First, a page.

From Beirut to London in 100 Dishes

Tabbouleh — Parsley, Tomato and Bulgur Salad


There are a few dishes that anyone who knows anything of Lebanese cuisine will be familiar with.  Most form part of what is Lebanon’s major contribution to food — the mezze.  That of course is the sumptuous, dizzying series of plates that come to your table almost as soon as you have sat down in a Lebanese restaurant.  There are hundreds of possible dishes, but several that are essential.  Of these, tabbouleh stands out.  It symbolises all that is best about Lebanese cooking.  It is healthy, fresh, summery and delicious.  And simple.   Of course, it is not only in Lebanon that you find it.  There are variations across the Middle East, but the true tabbouleh is — I believe — only found in Lebanon.    What you often find in supermarkets these days is not what we would accept as tabbouleh.  Supermarkets serve up penitential dollops of burghul with a bit of tomato and parsley.  That is not tabbouleh. It still infuriates me to see such a wonderful dish turned into something so worthy and boring.


For us, the key ingredient is the parsley.  We use burghul only sparingly.  In Lebanese restaurants, you will find the parsley cut incredibly fine to showcase the chef’s talent with the knife.  Now when Lebanese cooks make tabbouleh at home, they don’t go to quite that much trouble.  The parsley is left a little rougher.  The key, though, is still to make it fine and smooth.  Never try cheating with a blender.  And if you cut the parsley once and then feel it’s not fine enough and needs to be cut again, that also doesn’t really work.  You have to do it one go.  Traditionally in Lebanon, the ability to make good tabbouleh by a prospective bride would be displayed at teas given at home by her family.  The suitor would be offered arabic coffee, home-made lemonade, expensive cakes from a French patisserie — and tabbouleh.  This would be to give an idea of how skilled his potential future wife was as a cook.  The finer she cut the tabbouleh the better.  It would only be later in the marriage that he might discover she had other uses for the knife.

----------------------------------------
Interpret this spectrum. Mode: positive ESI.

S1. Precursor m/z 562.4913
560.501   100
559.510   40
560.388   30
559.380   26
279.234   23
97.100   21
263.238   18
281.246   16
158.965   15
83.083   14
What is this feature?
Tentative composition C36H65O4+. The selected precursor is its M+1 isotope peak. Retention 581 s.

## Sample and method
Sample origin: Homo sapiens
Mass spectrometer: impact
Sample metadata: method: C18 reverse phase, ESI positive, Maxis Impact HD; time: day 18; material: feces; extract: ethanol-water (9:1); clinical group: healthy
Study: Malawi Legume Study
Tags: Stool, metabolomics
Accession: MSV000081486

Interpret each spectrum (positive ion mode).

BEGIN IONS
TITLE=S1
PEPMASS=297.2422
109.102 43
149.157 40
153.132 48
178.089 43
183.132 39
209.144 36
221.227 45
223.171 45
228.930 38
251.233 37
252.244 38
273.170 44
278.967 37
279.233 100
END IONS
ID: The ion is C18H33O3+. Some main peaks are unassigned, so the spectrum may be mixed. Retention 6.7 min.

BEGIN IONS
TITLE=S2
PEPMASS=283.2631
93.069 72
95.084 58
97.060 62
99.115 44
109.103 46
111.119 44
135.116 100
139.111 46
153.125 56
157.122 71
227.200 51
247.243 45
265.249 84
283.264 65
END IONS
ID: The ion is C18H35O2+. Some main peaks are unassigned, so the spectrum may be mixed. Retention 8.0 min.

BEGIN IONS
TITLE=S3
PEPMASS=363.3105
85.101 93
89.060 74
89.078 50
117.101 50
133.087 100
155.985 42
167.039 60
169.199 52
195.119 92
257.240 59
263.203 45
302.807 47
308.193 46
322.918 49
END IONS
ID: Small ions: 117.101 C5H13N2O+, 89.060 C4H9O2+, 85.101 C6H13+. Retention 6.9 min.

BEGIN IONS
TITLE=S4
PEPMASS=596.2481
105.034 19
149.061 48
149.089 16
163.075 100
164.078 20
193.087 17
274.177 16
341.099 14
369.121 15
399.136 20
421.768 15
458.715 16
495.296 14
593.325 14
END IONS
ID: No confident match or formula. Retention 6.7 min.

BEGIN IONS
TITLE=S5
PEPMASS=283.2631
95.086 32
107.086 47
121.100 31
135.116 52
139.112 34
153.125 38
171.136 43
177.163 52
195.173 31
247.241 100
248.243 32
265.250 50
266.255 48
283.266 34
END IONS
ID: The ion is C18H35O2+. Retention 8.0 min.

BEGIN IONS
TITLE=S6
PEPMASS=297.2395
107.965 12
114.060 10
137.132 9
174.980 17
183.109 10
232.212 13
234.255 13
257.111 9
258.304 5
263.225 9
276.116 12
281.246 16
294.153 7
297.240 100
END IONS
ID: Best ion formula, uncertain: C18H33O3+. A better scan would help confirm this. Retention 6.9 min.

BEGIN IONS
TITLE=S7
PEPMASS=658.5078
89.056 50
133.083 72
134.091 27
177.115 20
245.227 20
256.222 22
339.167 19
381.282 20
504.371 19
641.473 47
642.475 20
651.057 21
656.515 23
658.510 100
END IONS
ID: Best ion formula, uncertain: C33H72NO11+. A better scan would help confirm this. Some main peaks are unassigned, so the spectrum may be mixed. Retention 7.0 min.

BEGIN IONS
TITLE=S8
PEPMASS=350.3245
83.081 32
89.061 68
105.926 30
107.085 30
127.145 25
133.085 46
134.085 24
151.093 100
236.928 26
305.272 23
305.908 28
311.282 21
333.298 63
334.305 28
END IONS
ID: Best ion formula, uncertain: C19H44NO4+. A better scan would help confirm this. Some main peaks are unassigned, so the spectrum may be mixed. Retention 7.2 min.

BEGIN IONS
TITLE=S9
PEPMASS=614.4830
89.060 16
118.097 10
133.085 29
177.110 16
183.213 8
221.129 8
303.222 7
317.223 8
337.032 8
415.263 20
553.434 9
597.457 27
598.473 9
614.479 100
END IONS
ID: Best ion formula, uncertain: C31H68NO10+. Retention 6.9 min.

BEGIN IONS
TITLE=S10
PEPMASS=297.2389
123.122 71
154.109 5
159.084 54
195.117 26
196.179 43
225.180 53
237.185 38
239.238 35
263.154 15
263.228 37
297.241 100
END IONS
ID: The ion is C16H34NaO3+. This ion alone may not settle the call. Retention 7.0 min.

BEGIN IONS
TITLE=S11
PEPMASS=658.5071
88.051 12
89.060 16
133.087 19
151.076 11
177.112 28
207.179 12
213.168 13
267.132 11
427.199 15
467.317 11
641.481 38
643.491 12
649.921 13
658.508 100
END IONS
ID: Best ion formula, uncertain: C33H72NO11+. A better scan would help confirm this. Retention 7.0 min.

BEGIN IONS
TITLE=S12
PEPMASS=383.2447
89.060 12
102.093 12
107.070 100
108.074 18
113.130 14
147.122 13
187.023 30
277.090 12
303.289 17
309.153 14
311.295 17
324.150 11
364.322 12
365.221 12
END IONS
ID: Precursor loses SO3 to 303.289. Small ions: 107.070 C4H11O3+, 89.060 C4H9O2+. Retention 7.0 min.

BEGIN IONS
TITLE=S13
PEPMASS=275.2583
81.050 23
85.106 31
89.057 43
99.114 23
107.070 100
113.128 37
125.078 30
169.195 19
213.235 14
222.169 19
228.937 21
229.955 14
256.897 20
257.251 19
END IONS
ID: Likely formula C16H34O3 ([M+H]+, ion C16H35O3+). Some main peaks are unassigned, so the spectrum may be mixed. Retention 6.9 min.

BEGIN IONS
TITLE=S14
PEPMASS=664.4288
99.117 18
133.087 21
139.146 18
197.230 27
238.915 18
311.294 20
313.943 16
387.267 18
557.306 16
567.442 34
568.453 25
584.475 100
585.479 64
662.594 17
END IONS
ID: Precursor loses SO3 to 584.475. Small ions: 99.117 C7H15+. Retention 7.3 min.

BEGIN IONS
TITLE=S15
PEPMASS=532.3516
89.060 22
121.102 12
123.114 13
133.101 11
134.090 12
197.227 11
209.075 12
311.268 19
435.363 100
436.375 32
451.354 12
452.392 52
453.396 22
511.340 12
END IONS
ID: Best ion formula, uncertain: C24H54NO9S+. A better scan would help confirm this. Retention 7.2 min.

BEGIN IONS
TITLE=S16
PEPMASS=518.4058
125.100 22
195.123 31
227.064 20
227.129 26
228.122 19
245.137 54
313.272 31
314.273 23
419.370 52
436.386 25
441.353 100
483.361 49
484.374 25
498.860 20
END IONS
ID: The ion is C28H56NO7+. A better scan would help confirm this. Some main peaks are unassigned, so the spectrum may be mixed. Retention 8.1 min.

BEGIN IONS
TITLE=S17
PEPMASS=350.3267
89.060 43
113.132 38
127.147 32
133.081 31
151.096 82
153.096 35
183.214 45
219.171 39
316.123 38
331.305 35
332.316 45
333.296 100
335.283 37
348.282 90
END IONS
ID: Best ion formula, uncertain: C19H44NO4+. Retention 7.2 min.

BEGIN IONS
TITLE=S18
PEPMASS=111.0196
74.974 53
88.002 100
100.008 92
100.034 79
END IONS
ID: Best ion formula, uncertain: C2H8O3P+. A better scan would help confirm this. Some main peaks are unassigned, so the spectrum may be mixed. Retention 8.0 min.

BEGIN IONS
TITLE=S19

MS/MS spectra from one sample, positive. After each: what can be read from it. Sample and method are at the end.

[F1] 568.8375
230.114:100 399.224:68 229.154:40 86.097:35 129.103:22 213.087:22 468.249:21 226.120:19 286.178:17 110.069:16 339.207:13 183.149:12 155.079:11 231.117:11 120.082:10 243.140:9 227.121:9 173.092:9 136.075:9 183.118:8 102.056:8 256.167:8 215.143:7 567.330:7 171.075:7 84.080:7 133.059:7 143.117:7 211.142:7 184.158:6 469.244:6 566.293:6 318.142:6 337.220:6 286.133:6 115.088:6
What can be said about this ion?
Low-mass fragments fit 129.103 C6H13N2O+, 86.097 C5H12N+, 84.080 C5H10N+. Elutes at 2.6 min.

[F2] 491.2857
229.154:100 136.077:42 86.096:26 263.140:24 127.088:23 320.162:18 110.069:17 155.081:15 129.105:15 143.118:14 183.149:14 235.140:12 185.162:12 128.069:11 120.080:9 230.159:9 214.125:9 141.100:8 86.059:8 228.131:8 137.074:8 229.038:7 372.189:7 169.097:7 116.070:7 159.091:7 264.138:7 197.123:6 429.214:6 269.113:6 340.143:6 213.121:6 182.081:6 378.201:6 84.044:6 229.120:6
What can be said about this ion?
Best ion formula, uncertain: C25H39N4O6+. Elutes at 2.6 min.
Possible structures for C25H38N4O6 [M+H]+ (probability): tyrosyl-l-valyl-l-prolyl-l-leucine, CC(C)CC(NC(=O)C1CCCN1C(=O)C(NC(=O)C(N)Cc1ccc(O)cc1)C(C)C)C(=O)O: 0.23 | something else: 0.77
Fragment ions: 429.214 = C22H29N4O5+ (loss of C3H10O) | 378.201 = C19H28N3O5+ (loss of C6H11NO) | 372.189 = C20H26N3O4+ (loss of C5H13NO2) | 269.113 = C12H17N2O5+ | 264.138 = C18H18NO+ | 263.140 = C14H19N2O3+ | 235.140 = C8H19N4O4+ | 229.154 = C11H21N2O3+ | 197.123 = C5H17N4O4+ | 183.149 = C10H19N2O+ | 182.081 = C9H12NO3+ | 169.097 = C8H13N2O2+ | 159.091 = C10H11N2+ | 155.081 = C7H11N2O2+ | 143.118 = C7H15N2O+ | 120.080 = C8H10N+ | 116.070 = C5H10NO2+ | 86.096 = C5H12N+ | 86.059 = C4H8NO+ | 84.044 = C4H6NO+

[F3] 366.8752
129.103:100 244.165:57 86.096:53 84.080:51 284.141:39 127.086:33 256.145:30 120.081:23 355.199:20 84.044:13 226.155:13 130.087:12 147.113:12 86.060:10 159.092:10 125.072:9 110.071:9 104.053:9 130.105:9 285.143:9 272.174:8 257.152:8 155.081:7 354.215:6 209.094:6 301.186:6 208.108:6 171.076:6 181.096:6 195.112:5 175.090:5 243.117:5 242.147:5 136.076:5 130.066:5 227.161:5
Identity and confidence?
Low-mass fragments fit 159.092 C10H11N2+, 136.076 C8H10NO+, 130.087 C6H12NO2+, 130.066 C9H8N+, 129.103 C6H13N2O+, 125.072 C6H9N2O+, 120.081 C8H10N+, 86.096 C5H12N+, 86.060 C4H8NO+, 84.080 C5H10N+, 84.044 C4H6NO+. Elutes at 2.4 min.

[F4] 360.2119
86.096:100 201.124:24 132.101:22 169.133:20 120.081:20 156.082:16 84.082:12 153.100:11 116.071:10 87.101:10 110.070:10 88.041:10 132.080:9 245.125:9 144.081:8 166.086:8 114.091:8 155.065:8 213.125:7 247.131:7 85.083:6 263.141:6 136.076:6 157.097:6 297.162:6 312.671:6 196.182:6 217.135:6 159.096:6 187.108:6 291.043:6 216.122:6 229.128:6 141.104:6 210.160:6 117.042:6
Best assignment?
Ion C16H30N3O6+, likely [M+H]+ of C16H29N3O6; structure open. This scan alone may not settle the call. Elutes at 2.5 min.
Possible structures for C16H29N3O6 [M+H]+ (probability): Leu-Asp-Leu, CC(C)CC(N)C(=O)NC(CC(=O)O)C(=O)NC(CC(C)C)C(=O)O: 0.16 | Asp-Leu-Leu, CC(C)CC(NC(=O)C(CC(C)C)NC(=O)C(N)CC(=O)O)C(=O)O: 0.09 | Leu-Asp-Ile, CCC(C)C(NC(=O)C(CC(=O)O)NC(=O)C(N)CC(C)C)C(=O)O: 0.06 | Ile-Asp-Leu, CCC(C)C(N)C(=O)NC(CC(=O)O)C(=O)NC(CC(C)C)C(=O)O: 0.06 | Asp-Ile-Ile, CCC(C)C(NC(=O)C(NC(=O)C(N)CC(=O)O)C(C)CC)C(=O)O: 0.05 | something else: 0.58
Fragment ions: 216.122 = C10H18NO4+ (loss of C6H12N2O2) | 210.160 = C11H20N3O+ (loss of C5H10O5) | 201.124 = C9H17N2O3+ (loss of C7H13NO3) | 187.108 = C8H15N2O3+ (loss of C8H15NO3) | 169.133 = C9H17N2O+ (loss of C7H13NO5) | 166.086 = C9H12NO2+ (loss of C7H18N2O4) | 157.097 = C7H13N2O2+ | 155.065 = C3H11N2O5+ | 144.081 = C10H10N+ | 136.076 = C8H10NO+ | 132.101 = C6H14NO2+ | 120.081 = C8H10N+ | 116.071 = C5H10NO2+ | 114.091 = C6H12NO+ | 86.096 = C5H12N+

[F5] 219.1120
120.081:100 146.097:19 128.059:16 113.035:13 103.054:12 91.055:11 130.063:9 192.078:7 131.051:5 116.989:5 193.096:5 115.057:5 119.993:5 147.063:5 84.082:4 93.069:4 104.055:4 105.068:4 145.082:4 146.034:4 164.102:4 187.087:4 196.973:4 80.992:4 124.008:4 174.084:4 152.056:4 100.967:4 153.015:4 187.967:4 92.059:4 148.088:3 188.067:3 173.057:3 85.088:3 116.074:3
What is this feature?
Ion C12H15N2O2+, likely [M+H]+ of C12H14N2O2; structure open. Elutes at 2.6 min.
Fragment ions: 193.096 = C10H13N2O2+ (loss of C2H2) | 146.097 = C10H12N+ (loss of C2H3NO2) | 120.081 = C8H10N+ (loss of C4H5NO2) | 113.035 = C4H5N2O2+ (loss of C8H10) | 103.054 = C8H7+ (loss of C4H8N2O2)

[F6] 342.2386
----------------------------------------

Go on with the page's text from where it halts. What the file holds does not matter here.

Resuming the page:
2 Bunches of flat parsley washed couple of times

1/2 Bunch of fresh mint washed

3 Lemons juiced

1 Small onion thinly diced

100g of brown bulgur wheat, fine

4 large tomatoes diced

4 large spoons of olive oil 

1 tea spoon salt 

1 tea spoon cinnamon 

1/2 tea spoon black pepper


  • Chop the parsley leaves very thin, and wash a couple of times to remove sand
  • Do the same with the fresh mint
  • Put all the chopped leaves in a large bowl and add the diced onion and tomatoes
  • Wash the bulgur a couple of times, drain well and add to the parsley
  • In a small bowl pour the lemon juice, olive oil, cinnamon, salt and pepper and mix well
  • Once you are ready to serve add the lemon sauce to the tabbouleh and mix well
  • Serve with cos lettuce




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